Climate Change is Negatively Affecting the Colorado River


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Josie Taylor | October 18, 2021

States in the Colorado River basin, along with tribal leaders told a congressional panel Friday that states in the Colorado River Basin are adjusting to the reality that their rights outstrip the available water by nearly one-third. Climate change will likely make this situation worse as time goes on.

Representatives from the seven Western states — Arizona, Colorado, Nevada, New Mexico, California, Utah and Wyoming — that depend on the river for drinking water and irrigation said at a U.S. House Natural Resources subcommittee hearing that they are preparing for a future where the river and their needs and legal entitelments do not match. 

State officials and lawmakers emphasized how serious the situation was, but did offer many solutions beyond general appeals to conservation and collaboration.

States and tribes in the basin are legally entitled to 15 million acre-feet of water per year, with another 1.5 million going to Mexico, but only about 12.4 million has flowed in an average year over the last two decades.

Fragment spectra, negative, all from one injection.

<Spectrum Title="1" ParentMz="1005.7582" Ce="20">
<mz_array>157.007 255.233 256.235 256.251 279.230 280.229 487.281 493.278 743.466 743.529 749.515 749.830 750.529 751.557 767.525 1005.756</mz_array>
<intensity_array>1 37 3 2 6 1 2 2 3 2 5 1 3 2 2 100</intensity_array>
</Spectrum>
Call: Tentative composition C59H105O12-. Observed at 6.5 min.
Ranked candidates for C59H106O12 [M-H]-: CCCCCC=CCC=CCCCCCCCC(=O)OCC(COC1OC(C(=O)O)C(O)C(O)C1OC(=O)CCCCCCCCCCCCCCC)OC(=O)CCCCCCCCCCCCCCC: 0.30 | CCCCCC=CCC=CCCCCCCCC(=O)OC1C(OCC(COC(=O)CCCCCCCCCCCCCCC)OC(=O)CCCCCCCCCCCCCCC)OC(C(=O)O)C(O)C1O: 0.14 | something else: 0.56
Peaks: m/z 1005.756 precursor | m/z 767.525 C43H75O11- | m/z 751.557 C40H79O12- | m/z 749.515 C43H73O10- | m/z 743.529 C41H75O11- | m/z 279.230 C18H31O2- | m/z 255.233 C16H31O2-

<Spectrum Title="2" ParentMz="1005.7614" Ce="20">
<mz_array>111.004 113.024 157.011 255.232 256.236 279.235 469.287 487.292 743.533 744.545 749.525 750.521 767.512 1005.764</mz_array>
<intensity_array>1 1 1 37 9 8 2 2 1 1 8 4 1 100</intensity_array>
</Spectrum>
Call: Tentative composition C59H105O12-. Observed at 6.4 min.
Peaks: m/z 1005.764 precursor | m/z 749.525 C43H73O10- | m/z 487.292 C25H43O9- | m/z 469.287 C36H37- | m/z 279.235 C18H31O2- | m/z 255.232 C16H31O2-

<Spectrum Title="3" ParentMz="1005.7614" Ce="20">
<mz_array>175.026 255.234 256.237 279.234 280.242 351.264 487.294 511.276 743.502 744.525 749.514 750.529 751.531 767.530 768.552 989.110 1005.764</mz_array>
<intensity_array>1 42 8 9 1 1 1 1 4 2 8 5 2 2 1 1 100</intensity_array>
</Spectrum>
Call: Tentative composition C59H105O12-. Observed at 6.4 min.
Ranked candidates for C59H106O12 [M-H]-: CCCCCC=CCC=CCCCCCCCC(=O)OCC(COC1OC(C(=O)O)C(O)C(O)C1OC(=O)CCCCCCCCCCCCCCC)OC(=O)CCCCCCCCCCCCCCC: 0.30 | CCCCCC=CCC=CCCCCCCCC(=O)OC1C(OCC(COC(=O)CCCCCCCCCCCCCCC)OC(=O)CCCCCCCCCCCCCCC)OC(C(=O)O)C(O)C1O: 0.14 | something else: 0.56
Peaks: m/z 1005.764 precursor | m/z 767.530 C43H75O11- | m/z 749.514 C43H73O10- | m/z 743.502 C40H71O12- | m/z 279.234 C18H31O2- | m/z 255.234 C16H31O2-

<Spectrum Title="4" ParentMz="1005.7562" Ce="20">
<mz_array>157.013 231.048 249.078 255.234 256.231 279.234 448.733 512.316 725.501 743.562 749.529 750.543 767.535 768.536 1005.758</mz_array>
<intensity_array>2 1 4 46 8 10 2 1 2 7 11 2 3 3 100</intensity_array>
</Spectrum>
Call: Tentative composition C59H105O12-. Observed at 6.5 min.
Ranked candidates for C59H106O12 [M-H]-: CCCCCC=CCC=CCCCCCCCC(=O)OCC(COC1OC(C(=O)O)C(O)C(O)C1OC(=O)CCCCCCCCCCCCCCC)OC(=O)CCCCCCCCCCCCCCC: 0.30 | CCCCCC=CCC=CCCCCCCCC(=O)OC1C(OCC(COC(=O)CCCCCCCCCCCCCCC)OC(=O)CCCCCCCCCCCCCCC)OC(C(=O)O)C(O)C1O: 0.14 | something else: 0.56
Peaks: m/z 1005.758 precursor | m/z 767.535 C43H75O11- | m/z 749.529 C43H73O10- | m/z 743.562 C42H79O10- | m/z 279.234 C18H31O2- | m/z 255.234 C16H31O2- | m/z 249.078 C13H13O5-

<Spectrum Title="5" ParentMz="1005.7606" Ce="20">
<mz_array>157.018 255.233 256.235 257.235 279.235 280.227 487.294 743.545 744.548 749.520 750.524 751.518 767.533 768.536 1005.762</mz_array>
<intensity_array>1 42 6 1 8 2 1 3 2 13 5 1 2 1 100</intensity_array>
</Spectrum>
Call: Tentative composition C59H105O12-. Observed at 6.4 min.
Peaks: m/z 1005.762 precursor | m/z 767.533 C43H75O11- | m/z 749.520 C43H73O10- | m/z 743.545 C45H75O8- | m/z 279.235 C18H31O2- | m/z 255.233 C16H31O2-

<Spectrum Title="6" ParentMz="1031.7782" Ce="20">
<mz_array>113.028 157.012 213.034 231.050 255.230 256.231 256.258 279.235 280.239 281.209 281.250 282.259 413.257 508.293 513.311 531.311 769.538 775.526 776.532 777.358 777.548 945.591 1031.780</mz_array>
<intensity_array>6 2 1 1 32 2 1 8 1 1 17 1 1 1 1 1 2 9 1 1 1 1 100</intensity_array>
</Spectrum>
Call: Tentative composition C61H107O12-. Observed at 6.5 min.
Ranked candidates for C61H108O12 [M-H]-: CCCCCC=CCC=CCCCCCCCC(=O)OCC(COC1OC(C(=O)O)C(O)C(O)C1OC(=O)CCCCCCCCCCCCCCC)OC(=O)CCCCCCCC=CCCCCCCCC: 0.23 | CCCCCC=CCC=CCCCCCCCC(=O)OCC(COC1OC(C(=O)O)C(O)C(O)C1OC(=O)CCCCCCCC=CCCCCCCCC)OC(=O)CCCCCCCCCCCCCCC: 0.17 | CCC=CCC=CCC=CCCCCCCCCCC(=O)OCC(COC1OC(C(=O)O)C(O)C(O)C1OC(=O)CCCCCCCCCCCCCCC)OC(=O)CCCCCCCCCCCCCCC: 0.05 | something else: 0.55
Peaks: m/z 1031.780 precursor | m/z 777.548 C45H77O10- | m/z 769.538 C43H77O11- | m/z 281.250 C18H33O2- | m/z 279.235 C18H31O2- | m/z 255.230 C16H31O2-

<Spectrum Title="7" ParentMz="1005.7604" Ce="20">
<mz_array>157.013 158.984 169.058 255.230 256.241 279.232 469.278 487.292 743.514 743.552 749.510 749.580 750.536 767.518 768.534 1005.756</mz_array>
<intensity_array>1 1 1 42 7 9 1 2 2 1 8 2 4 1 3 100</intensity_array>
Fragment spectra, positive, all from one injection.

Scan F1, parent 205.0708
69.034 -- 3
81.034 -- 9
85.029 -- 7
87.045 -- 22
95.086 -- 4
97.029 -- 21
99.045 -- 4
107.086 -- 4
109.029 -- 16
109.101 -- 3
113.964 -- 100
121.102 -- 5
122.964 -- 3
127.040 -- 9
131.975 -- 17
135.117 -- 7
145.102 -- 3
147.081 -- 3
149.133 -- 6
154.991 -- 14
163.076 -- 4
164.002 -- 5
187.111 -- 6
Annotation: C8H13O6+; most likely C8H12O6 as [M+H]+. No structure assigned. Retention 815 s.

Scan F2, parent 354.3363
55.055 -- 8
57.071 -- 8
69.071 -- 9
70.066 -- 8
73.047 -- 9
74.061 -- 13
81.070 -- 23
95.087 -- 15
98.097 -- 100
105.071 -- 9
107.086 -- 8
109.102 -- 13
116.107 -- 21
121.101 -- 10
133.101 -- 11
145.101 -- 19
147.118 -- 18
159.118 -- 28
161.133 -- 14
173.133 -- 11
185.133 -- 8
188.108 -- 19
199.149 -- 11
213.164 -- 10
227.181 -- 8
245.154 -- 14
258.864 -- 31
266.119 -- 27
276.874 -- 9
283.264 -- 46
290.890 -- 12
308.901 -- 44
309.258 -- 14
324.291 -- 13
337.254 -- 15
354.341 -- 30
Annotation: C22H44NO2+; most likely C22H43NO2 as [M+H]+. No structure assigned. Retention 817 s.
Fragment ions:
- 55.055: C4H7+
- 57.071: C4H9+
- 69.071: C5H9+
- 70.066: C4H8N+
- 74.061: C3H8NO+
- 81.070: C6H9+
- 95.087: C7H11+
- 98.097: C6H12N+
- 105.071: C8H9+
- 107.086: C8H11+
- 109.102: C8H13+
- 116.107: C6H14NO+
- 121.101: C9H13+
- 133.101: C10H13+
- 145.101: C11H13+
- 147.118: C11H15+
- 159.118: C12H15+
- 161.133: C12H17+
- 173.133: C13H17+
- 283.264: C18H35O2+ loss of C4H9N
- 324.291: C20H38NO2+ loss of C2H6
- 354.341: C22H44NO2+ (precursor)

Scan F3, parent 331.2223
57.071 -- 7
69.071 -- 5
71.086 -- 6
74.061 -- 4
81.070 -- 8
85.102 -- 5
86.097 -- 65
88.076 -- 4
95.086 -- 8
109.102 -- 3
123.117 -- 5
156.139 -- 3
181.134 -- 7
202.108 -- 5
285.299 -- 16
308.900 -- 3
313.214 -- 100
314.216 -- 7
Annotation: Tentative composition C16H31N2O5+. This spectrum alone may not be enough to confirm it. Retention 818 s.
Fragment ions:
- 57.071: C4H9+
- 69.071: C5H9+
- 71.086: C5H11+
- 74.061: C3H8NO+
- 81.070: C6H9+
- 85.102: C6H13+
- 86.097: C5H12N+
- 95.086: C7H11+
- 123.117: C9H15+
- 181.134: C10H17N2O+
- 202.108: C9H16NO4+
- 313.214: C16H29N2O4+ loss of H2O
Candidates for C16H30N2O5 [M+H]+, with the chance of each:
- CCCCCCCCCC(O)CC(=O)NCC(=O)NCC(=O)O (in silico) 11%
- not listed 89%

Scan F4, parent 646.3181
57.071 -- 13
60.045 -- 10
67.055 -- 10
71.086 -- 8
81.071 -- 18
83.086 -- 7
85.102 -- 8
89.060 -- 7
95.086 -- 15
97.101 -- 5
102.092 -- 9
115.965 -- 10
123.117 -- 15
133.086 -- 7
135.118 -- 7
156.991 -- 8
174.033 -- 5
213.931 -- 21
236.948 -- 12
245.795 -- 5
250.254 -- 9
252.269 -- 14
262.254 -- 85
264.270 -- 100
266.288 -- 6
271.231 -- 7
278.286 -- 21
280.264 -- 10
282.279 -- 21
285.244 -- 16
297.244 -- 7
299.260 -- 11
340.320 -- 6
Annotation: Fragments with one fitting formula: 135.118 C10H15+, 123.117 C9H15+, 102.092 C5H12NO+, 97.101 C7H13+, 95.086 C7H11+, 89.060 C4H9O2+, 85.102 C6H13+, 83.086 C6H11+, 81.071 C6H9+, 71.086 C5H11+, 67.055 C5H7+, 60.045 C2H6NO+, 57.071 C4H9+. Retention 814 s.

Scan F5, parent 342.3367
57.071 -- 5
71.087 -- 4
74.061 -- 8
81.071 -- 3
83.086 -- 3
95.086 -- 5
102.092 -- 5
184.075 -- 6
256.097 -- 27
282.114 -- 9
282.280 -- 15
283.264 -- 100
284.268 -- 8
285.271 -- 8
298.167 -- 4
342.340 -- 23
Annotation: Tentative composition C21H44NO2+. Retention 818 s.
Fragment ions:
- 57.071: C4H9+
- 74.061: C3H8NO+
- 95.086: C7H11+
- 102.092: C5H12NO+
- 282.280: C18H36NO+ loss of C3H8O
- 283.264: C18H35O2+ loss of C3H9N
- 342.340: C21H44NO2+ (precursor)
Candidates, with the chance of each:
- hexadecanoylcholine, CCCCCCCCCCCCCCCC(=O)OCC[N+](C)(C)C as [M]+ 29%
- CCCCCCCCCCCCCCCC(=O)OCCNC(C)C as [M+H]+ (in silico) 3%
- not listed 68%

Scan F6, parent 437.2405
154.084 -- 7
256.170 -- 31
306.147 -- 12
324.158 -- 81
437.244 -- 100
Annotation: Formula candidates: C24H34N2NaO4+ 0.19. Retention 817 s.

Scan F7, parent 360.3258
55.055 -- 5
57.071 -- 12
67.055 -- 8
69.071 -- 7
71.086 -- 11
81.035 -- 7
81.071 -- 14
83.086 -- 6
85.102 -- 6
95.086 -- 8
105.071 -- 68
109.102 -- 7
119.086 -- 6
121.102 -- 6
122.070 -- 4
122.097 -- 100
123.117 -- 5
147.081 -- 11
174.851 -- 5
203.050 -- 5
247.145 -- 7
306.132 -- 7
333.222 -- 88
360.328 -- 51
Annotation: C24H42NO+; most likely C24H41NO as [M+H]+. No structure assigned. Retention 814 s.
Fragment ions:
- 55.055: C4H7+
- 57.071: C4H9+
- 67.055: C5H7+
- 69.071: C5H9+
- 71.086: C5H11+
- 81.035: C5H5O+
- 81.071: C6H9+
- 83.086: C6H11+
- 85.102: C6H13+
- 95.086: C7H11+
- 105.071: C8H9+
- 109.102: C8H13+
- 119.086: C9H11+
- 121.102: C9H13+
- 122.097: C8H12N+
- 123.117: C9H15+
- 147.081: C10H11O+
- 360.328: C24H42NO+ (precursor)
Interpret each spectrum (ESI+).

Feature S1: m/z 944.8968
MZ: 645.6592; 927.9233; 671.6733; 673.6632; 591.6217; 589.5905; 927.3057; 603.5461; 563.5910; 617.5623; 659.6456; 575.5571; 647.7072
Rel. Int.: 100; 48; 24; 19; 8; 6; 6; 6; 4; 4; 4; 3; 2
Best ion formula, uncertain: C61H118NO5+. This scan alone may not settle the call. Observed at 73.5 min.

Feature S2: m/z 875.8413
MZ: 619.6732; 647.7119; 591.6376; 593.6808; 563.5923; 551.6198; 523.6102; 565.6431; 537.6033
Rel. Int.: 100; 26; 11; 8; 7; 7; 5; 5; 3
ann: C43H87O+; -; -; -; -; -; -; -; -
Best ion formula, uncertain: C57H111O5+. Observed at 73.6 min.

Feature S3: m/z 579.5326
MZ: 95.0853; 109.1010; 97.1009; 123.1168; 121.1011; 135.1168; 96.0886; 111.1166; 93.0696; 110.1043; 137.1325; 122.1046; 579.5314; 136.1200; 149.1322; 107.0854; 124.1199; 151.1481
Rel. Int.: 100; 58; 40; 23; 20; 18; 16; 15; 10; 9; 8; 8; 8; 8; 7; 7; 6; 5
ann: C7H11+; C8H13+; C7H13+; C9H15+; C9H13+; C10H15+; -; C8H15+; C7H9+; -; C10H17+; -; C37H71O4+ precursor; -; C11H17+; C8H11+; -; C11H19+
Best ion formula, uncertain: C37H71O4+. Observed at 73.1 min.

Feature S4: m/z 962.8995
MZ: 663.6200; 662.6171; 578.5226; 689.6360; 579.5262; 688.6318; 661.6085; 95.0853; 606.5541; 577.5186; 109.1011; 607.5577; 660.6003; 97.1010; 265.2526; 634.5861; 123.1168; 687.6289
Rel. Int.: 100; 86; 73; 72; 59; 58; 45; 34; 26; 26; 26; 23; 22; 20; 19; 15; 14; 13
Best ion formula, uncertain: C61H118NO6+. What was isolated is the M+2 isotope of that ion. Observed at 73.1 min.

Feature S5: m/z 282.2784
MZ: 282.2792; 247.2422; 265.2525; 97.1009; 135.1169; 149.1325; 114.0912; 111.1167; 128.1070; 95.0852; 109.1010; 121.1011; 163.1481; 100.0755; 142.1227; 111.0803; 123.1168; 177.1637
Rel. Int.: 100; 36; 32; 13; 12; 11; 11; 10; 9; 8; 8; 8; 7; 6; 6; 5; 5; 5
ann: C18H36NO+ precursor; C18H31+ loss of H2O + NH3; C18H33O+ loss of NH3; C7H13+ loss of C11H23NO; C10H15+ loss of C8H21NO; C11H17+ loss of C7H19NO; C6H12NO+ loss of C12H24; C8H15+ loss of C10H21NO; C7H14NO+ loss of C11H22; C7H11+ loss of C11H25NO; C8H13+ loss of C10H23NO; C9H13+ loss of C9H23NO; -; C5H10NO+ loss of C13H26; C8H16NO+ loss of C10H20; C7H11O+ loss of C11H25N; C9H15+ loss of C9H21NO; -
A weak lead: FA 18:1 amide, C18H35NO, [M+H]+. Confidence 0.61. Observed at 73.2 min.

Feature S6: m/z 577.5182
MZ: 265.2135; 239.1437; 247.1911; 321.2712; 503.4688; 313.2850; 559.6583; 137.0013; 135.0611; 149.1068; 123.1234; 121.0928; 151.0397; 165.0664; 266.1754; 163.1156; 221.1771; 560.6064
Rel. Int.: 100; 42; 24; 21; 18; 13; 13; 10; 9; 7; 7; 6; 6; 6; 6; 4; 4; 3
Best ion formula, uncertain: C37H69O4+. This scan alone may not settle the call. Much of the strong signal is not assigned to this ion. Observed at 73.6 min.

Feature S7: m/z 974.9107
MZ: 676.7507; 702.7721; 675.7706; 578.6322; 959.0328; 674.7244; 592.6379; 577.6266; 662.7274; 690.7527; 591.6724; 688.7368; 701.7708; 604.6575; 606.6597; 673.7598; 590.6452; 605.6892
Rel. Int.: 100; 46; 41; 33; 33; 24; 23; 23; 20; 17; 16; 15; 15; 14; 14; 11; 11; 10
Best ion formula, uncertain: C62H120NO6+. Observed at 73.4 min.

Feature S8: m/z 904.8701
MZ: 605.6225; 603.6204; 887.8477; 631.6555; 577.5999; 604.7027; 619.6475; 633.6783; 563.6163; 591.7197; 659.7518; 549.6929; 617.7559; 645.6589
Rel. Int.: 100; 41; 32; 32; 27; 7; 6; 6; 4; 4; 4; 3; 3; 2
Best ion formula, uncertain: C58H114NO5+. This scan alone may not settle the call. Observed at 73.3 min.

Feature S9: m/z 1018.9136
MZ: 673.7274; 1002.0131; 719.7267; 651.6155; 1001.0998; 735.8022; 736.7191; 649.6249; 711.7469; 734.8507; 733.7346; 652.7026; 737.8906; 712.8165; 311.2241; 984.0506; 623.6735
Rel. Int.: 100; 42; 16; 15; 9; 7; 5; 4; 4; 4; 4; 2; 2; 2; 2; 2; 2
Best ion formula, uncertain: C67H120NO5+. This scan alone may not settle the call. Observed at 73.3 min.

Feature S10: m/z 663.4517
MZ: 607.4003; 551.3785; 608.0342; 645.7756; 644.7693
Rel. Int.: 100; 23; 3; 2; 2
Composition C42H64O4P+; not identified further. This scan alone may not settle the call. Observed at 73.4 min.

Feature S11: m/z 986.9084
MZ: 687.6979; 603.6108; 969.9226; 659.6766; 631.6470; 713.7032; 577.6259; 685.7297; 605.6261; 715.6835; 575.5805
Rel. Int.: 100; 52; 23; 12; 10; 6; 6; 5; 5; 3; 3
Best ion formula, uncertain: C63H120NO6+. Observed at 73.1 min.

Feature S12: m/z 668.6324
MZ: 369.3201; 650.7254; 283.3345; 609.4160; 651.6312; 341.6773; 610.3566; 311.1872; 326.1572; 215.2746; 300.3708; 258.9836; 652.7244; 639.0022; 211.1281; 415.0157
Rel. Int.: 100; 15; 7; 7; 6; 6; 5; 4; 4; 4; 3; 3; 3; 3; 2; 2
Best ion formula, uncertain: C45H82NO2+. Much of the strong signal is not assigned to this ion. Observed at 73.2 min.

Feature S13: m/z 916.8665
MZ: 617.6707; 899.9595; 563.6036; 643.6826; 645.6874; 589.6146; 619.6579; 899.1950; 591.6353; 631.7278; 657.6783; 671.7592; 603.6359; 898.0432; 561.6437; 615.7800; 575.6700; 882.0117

The deficit is the result of a years-long drought that was tied to climate change, U.S. Rep. Jared Huffman, a California Democrat who chairs the House Subcommittee on Water, Oceans and Wildlife, and others said.

Iowa Climate Statement 2021 press conference covers in-depth climate issues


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Eleanor Hildebrandt | October 15, 2021

Following the release of the 2021 Iowa Climate Statement, authors and signatories spoke with reporters to answers questions about climate issues in the state on Wednesday.

More than 200 professors and researchers signed the tenth annual statement. Chairman of Environmental Science and Sustainability at Drake University said the groups is “trying to identify the things we need to do to adapt to the climate regime,” at the press conference.

The statement specifically pointed at the summer 2020 derecho, a long-lived wind and rain storm often referred to as an inland hurricane. On the Zoom call, Gene Takle, an Iowa State University agronomy professor, said since Iowans don’t know when, in what form, or where an extreme weather event could occur down the road, there is a strong likelihood of another widespread power outage.

In August, the National Oceanic and Atmospheric Administration estimated the weather event caused more than $11 billion in damages across the Midwest region. In Iowa alone, power was knocked out for more than half a million households across the state. Some Iowans waited two weeks for power outages to end according to Iowa Public Radio. Another weather event like the derecho could cost Iowans even more if the strength of the state’s infrastructure does not improve.